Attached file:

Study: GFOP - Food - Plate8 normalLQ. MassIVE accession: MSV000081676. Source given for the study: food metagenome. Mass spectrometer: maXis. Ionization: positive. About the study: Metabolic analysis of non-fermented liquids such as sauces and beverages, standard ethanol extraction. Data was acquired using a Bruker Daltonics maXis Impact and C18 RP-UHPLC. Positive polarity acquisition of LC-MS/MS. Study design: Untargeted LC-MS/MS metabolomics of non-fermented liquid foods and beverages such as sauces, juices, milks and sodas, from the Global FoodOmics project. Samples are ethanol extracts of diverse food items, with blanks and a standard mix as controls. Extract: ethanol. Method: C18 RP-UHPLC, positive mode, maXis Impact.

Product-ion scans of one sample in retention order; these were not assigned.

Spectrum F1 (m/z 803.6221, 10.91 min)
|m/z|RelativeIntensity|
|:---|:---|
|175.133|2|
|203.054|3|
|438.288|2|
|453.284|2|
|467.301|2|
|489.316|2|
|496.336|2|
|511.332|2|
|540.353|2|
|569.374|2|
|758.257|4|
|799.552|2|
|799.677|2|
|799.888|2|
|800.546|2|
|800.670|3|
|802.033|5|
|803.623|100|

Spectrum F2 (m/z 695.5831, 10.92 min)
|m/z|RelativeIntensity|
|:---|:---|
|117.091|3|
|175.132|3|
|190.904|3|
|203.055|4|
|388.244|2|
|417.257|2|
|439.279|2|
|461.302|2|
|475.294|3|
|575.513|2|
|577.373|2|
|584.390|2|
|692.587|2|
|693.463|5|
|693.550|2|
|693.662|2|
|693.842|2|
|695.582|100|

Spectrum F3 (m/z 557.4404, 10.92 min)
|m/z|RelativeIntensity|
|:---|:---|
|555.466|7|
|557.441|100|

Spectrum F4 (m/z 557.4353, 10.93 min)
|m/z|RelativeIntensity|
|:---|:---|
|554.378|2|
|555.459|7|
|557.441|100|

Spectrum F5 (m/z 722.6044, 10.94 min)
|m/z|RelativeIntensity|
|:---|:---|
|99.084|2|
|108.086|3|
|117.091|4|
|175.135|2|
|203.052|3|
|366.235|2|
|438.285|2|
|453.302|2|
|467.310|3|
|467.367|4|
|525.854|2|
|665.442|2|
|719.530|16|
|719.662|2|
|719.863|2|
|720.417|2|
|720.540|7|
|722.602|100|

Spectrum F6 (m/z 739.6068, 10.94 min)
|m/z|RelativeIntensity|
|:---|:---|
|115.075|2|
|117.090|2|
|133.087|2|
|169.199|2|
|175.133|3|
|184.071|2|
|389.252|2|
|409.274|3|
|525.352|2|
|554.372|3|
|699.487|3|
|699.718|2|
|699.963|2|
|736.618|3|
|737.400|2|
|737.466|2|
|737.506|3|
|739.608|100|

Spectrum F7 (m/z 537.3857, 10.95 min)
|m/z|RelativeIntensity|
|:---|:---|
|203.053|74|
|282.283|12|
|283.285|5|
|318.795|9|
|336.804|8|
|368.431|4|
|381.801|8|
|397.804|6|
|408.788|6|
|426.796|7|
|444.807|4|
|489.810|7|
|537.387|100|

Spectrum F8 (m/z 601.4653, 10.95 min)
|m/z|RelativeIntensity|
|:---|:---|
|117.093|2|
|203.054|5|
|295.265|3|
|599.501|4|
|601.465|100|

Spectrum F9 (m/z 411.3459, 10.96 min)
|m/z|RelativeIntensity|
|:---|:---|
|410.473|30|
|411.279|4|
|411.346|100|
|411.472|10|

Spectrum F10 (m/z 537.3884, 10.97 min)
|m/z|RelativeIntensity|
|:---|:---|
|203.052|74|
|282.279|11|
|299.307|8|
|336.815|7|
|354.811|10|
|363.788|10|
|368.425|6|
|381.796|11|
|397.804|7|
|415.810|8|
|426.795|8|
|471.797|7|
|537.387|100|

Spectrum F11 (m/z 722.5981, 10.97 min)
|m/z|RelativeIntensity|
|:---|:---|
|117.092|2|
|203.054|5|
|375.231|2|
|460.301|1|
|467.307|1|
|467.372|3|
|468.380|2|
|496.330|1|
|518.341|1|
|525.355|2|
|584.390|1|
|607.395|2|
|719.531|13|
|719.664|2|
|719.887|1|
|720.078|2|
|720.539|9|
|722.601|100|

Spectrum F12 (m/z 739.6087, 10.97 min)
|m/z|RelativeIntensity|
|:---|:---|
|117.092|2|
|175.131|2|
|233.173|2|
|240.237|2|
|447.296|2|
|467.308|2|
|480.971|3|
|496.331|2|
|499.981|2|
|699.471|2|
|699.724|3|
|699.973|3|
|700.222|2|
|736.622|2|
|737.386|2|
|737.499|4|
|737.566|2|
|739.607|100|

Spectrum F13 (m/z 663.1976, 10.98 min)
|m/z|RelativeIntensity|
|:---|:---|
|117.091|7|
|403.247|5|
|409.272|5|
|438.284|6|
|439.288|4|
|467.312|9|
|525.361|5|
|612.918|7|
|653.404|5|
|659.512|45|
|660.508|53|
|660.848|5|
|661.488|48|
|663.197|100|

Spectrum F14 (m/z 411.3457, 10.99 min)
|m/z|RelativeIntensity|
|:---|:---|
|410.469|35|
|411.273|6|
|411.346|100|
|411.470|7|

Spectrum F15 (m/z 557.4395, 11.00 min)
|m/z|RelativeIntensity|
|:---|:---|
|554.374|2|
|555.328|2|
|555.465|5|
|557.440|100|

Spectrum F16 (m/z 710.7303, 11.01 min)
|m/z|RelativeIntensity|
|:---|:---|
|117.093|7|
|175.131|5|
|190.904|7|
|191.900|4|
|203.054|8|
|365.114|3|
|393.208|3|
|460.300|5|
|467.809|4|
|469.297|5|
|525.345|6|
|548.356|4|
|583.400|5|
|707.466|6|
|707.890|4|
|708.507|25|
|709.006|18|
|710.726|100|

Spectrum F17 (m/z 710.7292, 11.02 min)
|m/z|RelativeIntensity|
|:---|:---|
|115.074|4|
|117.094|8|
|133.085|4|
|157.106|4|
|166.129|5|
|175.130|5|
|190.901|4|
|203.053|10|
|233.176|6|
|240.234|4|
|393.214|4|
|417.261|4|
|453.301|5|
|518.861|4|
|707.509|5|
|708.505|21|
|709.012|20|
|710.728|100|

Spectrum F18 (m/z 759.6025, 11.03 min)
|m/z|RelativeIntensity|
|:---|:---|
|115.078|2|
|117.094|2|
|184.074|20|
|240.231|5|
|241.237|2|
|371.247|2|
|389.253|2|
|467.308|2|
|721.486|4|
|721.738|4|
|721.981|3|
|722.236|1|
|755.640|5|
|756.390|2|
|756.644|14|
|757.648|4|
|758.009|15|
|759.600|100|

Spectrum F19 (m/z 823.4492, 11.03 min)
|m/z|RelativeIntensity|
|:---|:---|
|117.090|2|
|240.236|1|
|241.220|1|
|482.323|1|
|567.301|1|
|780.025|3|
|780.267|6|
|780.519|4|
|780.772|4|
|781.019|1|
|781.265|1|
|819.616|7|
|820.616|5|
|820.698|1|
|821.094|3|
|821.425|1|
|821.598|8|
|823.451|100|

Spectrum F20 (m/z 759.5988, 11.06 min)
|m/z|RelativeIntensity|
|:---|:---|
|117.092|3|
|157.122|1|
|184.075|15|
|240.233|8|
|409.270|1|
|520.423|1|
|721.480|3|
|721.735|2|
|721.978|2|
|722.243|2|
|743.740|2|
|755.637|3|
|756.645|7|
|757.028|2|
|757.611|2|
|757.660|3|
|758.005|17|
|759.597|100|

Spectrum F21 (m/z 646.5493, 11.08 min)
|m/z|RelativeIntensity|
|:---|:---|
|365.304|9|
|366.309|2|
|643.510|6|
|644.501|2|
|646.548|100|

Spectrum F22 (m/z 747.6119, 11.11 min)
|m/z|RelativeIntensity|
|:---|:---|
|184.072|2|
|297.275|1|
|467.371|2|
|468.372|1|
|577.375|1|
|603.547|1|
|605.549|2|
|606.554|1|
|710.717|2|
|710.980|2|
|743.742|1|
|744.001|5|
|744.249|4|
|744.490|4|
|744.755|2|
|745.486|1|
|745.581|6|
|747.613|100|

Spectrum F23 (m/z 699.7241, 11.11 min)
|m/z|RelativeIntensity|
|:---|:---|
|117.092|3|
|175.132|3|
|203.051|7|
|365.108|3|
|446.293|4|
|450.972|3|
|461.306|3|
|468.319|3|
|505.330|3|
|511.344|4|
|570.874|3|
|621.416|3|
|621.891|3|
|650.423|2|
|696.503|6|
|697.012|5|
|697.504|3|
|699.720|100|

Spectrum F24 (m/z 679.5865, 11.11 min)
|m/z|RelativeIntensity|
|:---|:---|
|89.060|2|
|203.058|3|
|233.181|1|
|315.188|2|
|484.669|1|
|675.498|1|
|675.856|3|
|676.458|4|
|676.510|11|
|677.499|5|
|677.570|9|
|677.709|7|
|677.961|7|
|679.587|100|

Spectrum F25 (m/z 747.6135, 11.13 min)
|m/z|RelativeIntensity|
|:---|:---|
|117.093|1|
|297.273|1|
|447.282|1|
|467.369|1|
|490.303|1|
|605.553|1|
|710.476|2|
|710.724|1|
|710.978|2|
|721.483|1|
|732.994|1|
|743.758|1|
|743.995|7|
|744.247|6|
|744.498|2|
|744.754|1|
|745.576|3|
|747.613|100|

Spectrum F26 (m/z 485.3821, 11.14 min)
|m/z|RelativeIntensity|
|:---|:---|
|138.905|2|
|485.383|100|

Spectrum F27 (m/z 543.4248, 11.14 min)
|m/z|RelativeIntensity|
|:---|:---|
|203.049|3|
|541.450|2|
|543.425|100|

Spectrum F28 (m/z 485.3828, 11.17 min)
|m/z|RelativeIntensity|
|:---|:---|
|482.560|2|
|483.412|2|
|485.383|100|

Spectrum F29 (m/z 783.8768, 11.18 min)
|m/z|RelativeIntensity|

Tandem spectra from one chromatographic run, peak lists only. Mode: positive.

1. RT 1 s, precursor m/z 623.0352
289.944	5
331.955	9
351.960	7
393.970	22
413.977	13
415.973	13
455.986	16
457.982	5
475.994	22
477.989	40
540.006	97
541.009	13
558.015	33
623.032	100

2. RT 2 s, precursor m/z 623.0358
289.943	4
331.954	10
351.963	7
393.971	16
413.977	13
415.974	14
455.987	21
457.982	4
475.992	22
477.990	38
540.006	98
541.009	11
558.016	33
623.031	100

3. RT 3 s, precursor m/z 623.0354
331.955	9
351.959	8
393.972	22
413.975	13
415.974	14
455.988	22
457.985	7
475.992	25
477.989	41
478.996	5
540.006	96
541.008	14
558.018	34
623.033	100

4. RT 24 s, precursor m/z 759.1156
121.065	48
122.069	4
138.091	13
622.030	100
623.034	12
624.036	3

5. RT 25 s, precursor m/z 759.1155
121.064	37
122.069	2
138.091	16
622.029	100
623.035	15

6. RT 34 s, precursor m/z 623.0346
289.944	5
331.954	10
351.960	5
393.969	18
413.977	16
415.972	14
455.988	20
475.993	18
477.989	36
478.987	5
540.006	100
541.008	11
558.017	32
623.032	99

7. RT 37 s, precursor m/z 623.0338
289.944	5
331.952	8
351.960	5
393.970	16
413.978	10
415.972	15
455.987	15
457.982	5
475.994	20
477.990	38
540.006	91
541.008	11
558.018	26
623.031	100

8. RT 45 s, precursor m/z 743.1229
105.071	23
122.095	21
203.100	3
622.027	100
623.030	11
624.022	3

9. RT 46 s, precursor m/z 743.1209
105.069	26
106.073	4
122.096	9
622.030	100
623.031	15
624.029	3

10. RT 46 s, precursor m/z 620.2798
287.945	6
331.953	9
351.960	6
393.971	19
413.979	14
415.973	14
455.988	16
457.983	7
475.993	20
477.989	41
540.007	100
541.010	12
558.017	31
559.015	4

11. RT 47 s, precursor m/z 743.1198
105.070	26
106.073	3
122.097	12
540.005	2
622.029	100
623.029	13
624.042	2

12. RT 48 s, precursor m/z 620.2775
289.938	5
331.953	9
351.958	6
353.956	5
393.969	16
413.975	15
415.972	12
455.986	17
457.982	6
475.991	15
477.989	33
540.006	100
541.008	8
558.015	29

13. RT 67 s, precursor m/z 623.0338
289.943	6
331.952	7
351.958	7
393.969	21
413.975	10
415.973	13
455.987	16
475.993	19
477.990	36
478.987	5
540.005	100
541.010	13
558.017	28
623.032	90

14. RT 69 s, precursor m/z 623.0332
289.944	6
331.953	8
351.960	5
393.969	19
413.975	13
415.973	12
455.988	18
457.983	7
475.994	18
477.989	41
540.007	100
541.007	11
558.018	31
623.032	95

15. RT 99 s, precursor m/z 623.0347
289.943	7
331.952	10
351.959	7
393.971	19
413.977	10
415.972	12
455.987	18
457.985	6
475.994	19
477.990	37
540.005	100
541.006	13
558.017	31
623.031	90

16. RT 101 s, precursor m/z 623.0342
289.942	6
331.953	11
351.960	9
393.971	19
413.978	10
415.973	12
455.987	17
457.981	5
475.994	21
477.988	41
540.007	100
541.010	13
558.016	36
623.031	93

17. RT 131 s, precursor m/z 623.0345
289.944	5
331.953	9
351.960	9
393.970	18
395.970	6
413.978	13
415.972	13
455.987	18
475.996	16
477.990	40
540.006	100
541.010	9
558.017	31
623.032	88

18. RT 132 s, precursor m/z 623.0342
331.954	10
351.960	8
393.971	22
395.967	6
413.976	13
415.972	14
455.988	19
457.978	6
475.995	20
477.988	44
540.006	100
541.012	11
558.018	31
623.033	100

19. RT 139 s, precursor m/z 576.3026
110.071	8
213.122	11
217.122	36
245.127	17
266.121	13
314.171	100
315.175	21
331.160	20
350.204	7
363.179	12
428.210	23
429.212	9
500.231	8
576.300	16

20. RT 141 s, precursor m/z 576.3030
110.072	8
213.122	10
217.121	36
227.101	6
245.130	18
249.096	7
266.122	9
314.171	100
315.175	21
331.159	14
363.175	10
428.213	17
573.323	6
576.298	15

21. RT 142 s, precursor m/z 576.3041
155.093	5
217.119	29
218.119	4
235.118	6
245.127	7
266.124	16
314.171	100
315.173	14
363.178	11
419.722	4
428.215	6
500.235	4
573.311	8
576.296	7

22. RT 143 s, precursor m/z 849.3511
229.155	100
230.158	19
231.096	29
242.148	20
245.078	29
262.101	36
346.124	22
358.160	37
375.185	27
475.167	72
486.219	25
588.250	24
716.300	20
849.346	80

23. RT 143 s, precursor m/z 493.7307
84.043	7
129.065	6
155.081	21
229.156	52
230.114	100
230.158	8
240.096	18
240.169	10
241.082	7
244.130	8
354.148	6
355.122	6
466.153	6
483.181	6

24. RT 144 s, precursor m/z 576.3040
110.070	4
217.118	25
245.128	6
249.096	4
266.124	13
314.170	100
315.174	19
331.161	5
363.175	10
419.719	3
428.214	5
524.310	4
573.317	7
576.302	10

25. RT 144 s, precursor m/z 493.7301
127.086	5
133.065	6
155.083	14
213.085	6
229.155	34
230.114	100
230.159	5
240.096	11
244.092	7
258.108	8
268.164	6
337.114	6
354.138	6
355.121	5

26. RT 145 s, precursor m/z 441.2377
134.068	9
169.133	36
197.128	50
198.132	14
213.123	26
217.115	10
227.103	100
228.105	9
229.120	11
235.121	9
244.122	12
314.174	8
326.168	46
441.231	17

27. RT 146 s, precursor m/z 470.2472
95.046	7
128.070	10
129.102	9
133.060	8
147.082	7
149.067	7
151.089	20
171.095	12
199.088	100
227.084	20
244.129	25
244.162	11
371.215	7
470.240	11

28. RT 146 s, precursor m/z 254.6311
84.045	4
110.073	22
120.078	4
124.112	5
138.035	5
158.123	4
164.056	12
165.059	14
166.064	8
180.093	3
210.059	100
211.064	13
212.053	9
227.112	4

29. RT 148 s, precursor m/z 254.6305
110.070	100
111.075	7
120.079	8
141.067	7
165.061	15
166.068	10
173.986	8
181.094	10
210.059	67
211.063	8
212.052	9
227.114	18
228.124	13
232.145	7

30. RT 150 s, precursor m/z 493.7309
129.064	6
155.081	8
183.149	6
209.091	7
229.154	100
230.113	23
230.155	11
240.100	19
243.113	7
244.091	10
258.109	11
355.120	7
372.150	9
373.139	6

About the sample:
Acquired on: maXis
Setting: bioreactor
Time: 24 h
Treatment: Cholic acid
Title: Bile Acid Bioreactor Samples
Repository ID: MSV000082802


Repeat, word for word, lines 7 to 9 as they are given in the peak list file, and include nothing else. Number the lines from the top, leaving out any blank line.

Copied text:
|203.054|3|
|438.288|2|
|453.284|2|